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Tracking mobility to better understand COVID-19

Publication Date: 
Tuesday, June 30, 2020

As part of the national data-driven approach to countering COVID-19, the CSIR has developed a platform that monitors human mobility to better understand movement patterns across specific areas, such as virus hotspots, high-risk and vulnerable areas, as well as monitor lockdown compliance and the spread of the virus. 

Contact Person

Dr Jabu Mtsweni

jmtsweni@csir.co.za

As part of the national data-driven approach to countering COVID-19, the CSIR has developed a platform that monitors human mobility to better understand movement patterns across specific areas, such as virus hotspots, high-risk and vulnerable areas, as well as monitor lockdown compliance and the spread of the virus. 

The platform presents a dashboard of integrated and holistic national mobility intelligence to stakeholders and decision-makers in data, research and statistics, the national Department of Health, law enforcement agencies, provincial roads and transport departments, the National Institute for Communicable Diseases and others.

Various partners are involved in the project to provide anonymised data and intelligence on the movement of people at different levels. Mobile network providers, for example, are key to data collection for the platform, as they provide the anonymised movement data that may also include COVID-19 self-screening data.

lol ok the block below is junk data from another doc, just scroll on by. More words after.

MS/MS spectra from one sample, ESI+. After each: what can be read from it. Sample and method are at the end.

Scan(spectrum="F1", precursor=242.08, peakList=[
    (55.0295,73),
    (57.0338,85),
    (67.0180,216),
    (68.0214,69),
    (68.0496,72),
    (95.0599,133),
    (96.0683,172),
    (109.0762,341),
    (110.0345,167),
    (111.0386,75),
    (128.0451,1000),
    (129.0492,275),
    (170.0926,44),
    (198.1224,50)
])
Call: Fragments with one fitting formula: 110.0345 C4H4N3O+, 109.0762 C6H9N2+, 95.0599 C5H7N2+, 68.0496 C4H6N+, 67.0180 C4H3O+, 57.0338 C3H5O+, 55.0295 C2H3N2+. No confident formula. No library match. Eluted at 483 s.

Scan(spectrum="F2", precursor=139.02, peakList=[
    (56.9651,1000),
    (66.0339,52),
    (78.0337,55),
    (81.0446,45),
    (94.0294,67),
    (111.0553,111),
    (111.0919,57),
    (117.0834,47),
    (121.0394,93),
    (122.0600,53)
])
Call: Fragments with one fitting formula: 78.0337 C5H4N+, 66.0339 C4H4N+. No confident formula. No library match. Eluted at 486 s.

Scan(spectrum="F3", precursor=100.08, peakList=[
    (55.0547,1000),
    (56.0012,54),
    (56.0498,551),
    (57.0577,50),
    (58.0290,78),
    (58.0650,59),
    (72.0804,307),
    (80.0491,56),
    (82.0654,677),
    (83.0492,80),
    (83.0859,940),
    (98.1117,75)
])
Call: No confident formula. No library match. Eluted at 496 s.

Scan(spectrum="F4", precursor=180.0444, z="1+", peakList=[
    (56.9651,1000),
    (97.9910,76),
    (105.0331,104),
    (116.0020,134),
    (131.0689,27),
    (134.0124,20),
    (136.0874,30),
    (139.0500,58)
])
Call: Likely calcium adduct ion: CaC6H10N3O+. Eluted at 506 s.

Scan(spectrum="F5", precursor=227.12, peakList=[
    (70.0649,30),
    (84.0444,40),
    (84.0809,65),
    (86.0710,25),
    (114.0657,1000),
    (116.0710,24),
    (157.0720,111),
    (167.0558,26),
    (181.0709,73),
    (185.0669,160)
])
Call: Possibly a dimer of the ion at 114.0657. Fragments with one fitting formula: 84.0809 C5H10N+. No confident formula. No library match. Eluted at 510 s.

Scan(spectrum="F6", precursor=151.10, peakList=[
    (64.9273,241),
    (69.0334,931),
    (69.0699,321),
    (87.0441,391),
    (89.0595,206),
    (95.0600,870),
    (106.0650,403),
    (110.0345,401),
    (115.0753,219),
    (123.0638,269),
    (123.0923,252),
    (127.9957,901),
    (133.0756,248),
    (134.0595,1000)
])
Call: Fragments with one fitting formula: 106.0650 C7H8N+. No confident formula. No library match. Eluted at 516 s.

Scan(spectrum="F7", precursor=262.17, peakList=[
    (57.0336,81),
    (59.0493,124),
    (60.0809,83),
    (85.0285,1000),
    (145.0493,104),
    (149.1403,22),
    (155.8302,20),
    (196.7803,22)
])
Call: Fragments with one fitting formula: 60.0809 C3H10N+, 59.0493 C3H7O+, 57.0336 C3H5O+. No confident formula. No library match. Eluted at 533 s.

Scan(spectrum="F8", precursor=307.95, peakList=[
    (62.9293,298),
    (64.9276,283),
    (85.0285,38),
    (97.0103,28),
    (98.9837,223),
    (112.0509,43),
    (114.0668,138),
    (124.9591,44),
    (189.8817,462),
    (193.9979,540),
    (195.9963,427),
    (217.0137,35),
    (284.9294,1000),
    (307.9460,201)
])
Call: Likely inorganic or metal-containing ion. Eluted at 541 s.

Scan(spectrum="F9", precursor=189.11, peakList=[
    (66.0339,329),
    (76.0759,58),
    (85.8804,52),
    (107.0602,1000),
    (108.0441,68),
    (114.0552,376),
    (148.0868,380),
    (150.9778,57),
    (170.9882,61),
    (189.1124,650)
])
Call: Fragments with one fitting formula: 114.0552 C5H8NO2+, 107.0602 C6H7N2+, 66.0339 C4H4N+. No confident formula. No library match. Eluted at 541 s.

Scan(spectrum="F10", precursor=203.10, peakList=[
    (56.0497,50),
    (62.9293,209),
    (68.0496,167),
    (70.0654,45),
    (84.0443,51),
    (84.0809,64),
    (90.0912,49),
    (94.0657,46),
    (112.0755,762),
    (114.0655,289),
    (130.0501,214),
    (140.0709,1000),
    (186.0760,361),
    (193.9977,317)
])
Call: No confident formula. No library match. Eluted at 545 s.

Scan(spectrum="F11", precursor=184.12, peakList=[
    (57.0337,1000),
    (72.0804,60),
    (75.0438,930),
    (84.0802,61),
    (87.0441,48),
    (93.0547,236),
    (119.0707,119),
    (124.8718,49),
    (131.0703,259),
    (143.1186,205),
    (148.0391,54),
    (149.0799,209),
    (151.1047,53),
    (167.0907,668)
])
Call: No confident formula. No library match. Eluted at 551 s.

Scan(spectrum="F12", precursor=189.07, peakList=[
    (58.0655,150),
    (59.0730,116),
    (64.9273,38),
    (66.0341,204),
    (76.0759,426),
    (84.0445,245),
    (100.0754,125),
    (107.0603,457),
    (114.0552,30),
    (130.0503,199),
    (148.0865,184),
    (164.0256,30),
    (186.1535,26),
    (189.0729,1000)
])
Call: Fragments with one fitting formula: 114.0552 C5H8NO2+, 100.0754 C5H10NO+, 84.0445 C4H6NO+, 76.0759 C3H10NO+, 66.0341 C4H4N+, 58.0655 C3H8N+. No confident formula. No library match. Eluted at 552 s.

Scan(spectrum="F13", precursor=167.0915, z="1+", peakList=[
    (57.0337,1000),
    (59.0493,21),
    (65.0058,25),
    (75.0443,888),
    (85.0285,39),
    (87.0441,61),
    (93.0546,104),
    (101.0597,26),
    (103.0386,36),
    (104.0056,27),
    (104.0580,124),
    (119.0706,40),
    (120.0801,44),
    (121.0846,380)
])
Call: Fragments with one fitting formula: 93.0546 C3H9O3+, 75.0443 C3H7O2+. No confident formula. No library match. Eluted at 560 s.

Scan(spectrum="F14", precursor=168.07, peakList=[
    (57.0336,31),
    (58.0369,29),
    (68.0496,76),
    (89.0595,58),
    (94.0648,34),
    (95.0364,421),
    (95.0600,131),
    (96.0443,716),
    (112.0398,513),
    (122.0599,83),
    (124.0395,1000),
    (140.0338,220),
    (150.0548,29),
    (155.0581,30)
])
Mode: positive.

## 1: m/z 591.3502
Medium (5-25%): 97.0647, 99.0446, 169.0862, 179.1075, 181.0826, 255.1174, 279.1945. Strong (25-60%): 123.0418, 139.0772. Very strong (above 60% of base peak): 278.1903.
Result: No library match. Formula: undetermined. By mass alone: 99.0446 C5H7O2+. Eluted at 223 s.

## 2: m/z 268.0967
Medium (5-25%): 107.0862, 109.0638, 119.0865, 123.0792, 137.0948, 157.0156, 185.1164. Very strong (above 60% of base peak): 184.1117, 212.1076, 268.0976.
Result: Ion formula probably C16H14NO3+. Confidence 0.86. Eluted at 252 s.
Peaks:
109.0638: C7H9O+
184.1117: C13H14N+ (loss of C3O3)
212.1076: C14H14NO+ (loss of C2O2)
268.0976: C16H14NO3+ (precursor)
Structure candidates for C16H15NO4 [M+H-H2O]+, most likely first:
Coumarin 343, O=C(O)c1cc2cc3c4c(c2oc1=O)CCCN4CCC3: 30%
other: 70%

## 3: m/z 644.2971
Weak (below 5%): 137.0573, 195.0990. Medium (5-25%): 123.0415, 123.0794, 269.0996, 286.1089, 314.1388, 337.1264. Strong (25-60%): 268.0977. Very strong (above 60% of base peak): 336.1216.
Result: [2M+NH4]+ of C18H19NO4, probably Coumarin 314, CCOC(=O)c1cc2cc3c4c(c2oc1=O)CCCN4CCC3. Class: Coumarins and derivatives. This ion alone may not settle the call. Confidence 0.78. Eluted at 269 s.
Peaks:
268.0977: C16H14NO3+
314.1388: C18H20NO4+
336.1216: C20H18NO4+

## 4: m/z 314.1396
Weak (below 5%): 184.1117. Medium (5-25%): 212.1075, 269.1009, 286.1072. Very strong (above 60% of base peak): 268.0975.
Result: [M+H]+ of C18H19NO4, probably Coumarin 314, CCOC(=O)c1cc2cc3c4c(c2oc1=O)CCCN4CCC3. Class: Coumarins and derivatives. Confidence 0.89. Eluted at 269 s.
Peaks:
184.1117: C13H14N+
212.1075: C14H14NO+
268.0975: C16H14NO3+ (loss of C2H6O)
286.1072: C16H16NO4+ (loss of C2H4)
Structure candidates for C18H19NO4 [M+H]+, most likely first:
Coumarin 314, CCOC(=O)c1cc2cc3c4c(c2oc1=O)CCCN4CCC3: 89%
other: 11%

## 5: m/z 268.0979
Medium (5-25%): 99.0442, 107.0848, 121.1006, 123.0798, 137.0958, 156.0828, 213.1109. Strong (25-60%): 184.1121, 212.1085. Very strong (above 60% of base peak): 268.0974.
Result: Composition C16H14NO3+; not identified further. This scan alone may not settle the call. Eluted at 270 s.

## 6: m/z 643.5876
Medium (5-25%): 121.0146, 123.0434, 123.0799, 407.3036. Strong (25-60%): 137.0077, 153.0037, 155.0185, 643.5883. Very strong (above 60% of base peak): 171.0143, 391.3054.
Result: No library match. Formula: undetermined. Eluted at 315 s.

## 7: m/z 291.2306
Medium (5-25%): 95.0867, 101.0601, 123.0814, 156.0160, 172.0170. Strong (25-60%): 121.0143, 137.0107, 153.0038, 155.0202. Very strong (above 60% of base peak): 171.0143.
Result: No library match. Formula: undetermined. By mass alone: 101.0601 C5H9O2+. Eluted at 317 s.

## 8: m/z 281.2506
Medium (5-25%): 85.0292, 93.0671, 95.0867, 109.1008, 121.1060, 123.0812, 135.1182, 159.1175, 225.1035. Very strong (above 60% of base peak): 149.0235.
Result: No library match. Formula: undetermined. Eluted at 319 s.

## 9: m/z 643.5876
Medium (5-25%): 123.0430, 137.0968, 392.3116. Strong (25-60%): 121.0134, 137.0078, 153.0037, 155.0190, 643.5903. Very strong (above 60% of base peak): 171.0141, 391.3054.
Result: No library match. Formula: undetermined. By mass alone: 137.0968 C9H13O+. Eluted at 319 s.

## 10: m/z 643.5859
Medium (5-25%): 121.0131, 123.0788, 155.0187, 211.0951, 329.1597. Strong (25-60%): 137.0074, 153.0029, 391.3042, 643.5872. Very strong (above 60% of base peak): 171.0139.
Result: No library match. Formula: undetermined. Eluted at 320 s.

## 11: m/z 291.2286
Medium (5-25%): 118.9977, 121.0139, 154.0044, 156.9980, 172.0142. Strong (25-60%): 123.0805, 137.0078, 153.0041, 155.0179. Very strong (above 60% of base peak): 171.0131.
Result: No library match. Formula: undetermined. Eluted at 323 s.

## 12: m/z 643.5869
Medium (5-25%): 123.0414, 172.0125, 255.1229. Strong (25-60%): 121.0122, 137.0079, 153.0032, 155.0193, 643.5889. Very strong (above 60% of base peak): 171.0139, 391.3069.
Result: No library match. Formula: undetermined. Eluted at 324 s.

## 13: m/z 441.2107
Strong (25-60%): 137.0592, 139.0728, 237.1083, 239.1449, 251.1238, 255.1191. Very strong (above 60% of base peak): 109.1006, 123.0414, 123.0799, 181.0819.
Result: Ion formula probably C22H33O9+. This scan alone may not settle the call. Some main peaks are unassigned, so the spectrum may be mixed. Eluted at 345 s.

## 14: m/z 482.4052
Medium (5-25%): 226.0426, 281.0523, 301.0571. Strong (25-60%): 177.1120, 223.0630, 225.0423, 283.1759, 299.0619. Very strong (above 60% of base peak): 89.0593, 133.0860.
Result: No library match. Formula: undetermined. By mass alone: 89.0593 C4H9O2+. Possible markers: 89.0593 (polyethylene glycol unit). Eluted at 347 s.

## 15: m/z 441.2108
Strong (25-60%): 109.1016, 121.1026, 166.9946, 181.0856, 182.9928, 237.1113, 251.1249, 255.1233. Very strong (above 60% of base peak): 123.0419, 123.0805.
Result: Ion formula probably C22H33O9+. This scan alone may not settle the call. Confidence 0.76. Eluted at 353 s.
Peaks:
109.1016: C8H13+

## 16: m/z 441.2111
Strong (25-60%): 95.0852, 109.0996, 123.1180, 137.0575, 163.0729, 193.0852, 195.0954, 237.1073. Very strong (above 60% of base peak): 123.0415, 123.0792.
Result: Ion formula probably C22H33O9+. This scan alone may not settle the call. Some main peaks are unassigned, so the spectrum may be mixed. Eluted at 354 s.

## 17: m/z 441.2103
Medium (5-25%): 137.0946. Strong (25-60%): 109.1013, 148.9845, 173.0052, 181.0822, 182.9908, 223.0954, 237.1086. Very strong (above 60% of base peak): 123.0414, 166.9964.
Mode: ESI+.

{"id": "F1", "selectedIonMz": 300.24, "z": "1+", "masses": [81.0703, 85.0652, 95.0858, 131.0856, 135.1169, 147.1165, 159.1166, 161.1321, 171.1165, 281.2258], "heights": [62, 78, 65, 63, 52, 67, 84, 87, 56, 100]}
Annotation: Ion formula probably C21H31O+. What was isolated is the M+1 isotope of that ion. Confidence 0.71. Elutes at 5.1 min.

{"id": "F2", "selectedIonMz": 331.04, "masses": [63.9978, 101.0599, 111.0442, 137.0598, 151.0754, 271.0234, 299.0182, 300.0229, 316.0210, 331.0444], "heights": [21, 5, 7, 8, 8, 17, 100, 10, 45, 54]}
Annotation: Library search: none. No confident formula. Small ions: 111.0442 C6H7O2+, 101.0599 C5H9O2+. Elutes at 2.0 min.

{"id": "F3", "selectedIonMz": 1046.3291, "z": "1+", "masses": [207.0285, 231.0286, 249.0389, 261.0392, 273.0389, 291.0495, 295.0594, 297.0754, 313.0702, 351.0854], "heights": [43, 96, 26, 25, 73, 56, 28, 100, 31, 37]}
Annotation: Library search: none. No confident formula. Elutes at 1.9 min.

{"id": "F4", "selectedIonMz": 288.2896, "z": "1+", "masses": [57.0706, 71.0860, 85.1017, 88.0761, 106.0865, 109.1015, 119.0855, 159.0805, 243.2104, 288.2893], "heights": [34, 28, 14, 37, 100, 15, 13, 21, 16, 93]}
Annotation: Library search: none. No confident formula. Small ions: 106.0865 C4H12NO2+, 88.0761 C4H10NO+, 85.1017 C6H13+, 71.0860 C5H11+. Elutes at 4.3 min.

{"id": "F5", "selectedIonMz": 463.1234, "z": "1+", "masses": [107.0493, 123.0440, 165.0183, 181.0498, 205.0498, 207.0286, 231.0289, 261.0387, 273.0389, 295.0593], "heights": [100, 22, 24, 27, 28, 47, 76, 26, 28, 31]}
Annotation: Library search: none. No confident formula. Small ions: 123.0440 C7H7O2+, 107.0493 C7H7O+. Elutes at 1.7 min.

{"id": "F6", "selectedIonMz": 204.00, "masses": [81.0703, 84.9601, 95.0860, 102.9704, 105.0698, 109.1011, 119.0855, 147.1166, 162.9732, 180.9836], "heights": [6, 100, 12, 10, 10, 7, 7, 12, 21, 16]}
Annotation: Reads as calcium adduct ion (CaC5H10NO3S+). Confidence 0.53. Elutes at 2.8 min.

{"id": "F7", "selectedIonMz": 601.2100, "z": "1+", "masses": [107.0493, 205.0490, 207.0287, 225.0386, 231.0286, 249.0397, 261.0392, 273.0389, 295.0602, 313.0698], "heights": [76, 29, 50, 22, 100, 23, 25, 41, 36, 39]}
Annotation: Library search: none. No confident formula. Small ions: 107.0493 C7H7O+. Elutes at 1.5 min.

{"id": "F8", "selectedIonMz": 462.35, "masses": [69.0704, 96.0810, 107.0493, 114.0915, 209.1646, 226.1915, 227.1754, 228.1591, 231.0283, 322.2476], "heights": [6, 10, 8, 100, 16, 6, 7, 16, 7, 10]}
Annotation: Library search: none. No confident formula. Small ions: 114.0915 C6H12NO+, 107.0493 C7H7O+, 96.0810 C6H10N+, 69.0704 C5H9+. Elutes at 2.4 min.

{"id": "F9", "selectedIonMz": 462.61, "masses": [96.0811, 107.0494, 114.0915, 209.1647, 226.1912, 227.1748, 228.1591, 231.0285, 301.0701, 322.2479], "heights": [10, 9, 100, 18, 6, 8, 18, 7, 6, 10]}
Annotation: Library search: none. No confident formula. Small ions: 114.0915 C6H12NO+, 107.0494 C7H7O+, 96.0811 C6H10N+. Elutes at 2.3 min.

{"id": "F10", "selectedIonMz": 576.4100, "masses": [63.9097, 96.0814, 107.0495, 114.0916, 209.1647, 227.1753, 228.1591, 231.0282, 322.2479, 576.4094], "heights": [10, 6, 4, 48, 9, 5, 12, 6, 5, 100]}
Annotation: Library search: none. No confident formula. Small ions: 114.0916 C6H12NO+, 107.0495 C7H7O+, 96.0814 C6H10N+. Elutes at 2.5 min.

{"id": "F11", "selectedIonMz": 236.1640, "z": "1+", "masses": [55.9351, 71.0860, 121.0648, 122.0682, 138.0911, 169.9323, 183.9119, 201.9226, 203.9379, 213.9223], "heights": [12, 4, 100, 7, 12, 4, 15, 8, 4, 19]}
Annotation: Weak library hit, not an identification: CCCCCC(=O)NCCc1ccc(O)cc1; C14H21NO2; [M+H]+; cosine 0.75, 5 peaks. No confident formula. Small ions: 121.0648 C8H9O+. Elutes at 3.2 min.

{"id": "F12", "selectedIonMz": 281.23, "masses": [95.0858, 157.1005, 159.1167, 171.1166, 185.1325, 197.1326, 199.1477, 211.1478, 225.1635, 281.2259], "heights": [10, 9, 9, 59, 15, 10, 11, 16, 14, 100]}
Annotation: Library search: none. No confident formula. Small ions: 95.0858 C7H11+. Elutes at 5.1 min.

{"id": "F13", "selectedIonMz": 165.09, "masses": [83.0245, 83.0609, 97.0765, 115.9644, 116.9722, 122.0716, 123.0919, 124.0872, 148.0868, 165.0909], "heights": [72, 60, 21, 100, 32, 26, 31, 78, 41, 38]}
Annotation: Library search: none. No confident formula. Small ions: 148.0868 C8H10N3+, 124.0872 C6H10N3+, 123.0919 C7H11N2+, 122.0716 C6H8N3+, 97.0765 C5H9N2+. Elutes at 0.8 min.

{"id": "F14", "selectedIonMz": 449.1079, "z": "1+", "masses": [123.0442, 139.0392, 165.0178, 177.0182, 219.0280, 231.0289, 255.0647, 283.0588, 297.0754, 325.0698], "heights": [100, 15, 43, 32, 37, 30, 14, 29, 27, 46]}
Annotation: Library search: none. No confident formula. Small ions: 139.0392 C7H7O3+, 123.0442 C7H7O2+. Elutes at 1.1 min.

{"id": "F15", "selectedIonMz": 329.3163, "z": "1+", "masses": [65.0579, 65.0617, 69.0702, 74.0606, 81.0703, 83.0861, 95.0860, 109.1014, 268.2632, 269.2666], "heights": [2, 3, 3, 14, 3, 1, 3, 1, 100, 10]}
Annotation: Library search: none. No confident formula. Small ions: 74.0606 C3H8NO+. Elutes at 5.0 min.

Other entities, such as tracking companies and cloud-based service providers, such as Google and Apple, play a vital role in providing public mobility reports. These mobility reports provide more insight on the places that people visited during the COVID-19 pandemic, such as workplaces, shopping centres, schools, universities, churches and government facilities. This intelligence can assist health authorities to enhance their contact-tracing efforts in cases of virus outbreaks.

There are several data-sharing agreements in place and others are being sought to continuously add to and enhance the mobility reports that the CSIR COVID-19 Tracker generates.

Dr Jabu Mtsweni, Manager of the CSIR’s Information and Cyber Security Centre in Pretoria, says the centre is positioned ideally to manage such a national data project. “As the CSIR, we are independent from commercial interests or competition,” he says. “That means we can receive data from a myriad of sources that know that the data will be used for the best interest of the country and that they will be kept safe and secure.”

The actual analyses are performed live from the Centre for High Performance Computing, where there is infrastructure for big data projects.

Movement patterns are analysed at a national level – and can be drilled down to show intelligence for provinces, municipalities, districts and wards. In cases of outbreaks, movement from a particular event (such as a group gathering) can thus be tracked to better arrest the spread.

Data show metrics of people moving about in a particular period, where (how far) they travelled to and how long they spent at a destination.

Through such intelligence, it is possible for health administrators to review regulations and speed up response interventions, such as targeting points for screening and testing, issuing lockdown alerts, and using heat maps to plan for emerging hotspots.

Mtsweni says the system has a longer term potential benefit in crime prevention as well. “With comprehensive and quality data, we can track socioeconomic activity in an anonymised manner to better anticipate occurrences of crime,” he says.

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